Education is a major component of any well-planned family-based intervention strategy. Not only do family members learn more about the biological aspects of the individual's dependency, physical illness or mental disorder, they learn what they can do to reduce stress and provide a supportive environment. Another essential step in the intervention process is helping family members to see what is and is not within their control.
Common types of family intervention programs include family therapy, such as counseling, mediation or counseling, prevention programs for children of adults who have substance abuse problems and involvement in a family member's drug or alcohol treatment program. Programs to prevent teenage pregnancy or referrals to community support networks and service providers are other kinds of intervention programs. Some programs are especially targeted to families with low incomes.
Home visitation strategies are often targeted to at-risk families. A form of early intervention, regular home visitation by a professional can often result in a successful outcome. A visiting professional, such as a nurse, develops a relationship with a family over time. The purpose is to offer support and advice, and provide education and referral to other services when needed. One example is a program where a nurse regularly visits the home of a low-income, unwed mother during the first year or two of a child's life. The purpose is to give the young mother advice about her infant's health and development.
The primary goal of family intervention is to motivate the individual with a problem to seek help. Interventions targeted at individuals with mental health problems are intended to reduce the risk of recurring relapse. Other objectives of intervention include encouraging communication within the family, addressing the issues, which make a family member susceptible to substance abuse or other risky behaviors, creating a healthier family environment and decreasing the likelihood that a family member's problem will become worse. Family members learn to communicate effectively with each other so that they can deal with the issues at hand and come up with their own solutions to a problem.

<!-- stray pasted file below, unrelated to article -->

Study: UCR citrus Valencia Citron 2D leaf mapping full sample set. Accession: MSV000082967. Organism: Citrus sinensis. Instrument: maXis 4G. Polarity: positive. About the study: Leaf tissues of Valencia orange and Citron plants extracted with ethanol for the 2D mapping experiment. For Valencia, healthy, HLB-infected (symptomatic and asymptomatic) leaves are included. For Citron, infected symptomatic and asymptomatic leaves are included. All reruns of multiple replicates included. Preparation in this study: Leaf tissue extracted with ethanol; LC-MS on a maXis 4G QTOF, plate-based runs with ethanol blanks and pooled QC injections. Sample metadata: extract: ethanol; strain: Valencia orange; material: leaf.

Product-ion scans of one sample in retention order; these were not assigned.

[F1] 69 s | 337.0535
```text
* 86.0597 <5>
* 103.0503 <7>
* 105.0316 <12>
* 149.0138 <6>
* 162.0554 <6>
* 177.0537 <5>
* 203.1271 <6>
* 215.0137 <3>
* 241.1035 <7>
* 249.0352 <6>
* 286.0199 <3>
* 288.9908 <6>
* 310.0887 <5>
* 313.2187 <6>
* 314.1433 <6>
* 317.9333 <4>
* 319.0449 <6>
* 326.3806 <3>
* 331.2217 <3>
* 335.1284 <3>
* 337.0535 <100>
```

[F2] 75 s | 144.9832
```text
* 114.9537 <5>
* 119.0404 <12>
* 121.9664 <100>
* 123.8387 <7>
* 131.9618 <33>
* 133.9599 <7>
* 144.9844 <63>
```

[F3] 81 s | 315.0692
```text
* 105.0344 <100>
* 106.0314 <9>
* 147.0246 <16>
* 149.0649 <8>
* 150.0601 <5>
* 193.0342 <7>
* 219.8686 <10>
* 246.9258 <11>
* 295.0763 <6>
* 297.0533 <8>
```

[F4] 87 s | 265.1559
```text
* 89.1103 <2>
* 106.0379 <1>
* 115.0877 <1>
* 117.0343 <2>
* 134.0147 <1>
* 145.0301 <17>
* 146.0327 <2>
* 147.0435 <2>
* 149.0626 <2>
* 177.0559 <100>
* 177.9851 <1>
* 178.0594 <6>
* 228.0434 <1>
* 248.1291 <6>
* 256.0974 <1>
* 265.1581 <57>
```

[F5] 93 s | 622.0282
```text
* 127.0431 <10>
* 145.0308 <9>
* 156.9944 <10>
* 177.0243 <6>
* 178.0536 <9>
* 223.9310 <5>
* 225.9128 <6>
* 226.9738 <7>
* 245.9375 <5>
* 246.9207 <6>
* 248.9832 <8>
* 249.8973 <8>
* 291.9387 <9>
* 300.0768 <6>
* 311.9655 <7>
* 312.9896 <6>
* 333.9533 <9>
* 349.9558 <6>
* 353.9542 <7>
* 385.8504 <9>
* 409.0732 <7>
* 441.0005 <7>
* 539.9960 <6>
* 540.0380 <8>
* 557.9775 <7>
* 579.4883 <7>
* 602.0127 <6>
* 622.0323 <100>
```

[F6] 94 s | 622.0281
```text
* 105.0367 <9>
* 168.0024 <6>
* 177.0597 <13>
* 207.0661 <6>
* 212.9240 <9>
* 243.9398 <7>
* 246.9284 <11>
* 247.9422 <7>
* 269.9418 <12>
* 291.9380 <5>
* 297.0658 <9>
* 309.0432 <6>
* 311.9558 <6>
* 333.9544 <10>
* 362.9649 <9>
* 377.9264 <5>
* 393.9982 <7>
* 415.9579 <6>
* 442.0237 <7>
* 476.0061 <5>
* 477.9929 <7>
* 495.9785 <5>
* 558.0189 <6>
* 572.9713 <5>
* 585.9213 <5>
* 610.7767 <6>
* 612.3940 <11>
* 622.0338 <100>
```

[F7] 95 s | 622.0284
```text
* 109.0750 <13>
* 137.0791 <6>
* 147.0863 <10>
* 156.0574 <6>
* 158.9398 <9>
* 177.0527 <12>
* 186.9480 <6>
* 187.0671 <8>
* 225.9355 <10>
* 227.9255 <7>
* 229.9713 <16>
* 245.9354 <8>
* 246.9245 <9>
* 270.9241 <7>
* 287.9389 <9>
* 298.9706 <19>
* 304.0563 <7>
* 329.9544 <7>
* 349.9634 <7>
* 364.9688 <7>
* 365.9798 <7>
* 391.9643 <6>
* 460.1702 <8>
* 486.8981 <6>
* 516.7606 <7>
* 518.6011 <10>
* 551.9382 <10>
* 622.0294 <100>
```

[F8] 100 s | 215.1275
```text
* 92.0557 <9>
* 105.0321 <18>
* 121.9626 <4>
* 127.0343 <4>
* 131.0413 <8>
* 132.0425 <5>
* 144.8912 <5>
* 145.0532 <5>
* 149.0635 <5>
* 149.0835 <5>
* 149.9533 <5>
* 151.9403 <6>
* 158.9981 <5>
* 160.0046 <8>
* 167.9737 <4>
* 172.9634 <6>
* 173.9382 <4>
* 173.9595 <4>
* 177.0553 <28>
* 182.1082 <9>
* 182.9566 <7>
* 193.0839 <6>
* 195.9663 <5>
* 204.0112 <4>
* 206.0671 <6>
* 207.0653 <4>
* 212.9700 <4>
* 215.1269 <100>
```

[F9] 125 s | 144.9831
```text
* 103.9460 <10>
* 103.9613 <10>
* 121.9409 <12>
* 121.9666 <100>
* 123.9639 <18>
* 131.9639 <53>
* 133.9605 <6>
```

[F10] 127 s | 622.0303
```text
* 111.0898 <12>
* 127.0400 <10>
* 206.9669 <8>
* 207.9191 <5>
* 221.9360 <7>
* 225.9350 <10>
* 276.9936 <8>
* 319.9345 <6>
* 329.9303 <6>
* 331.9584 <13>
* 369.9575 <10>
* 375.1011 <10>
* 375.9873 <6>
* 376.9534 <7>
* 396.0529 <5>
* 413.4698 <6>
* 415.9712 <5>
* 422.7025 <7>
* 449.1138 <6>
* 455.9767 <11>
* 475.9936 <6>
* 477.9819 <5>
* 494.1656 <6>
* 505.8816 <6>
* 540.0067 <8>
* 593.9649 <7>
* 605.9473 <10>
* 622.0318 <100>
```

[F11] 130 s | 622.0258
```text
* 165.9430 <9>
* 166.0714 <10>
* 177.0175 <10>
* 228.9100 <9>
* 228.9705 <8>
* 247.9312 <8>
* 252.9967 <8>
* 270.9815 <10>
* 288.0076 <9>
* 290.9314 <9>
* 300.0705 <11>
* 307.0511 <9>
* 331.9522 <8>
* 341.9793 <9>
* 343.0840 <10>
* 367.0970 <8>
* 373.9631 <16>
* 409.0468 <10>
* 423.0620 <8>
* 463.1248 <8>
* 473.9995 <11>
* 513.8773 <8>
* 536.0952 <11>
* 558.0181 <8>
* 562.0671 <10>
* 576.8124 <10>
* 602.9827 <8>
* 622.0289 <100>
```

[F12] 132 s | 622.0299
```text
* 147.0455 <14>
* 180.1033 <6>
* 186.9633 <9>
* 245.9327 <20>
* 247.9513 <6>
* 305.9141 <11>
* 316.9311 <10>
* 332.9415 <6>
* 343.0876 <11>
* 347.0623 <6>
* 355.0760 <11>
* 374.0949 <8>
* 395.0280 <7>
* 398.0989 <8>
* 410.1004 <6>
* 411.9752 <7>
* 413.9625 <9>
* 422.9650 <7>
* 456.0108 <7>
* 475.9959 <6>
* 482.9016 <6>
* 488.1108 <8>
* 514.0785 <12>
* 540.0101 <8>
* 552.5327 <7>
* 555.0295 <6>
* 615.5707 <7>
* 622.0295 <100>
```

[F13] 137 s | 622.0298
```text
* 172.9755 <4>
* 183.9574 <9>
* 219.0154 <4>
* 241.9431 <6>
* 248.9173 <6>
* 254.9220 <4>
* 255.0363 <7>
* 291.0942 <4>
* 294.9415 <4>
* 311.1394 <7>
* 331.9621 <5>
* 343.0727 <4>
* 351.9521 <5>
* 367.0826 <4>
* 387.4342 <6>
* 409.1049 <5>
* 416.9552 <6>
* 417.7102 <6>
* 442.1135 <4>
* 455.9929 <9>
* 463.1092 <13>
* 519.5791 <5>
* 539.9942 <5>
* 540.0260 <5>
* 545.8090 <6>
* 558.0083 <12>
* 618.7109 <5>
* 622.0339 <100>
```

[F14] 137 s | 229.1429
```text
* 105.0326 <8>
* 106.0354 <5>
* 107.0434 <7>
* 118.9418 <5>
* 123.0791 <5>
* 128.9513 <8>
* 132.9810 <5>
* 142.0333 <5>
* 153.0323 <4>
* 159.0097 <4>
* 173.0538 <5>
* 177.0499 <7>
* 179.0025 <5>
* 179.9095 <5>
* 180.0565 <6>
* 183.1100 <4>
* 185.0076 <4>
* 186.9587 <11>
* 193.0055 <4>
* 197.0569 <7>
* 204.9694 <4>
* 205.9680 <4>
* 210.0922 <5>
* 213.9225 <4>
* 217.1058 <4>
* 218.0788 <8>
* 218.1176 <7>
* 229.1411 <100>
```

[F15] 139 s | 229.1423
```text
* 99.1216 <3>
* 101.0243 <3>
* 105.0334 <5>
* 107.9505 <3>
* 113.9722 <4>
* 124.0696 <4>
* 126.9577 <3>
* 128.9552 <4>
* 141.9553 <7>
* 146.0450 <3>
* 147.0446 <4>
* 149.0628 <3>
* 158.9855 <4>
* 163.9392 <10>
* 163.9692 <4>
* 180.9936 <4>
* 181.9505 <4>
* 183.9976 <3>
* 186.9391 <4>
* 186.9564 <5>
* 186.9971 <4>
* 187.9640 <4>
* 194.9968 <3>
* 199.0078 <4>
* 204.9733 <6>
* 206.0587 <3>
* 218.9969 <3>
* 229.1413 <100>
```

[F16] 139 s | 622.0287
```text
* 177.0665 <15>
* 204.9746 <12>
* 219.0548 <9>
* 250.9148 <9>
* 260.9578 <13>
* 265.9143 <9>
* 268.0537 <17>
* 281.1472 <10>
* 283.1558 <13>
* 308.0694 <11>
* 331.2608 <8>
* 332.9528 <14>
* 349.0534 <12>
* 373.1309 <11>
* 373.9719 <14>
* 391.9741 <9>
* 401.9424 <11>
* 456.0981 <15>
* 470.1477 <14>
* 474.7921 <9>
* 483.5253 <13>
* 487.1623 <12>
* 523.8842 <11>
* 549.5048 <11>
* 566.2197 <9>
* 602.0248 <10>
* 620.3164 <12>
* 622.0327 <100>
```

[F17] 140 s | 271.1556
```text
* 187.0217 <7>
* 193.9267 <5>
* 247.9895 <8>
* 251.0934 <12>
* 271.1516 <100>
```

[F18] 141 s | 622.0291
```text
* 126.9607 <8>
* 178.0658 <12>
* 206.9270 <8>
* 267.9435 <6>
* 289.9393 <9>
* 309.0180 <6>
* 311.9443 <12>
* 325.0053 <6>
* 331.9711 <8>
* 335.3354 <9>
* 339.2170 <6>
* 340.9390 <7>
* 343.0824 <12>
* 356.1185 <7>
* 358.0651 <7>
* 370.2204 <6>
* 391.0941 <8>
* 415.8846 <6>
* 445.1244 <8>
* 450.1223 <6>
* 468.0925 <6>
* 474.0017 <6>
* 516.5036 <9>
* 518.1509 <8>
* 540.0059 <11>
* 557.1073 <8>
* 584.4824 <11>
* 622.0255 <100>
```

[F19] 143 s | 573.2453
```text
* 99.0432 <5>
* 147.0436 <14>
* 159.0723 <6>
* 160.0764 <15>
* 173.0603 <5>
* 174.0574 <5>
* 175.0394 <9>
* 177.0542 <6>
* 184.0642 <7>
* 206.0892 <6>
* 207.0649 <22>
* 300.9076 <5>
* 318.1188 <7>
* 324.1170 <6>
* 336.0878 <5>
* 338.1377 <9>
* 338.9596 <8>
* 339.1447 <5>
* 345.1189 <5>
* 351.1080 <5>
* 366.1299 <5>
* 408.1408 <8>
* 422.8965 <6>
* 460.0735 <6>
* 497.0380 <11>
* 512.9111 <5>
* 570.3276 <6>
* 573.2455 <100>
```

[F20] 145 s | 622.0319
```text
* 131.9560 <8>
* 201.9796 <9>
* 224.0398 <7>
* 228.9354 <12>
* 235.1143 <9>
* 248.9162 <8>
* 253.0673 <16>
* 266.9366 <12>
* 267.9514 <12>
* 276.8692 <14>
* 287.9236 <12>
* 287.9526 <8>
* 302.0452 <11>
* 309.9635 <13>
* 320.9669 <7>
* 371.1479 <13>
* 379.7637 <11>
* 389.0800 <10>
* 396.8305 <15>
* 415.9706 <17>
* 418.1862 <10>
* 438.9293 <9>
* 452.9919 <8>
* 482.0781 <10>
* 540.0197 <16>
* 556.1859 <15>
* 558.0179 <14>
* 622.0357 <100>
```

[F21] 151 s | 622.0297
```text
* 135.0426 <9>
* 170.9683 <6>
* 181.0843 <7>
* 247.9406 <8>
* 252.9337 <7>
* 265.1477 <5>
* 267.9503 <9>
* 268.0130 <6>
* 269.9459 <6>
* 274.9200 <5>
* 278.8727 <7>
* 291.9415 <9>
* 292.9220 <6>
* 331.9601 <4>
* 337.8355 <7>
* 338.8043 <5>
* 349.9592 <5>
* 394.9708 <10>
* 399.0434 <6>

Family intervention programs are designed to help both the individual with the problem and his family members. Programs offer encouragement and support, increase a family's awareness and knowledge about a loved one's problem, as well as improve communication and conflict resolution skills within the family unit. Intervention can help to reduce stress within the household by assisting families in developing better coping skills. When substance abuse is the problem, family intervention strategies may help prevent children or other siblings from getting involved with drugs or alcohol.
Family intervention programs and services are usually more successful if intervention starts early and is combined with other prevention strategies. This is especially the case if a family is dealing with a loved one's drug and/or alcohol abuse problems. Effective programs are well-structured, and must be adequately funded and managed by experienced and well-trained staff. Some of the most successful programs are funded to include research and on-going evaluation. Prevention programs overall help to reduce the risk factors associated with substance abuse, behavioral problems, certain illnesses or mental health problems.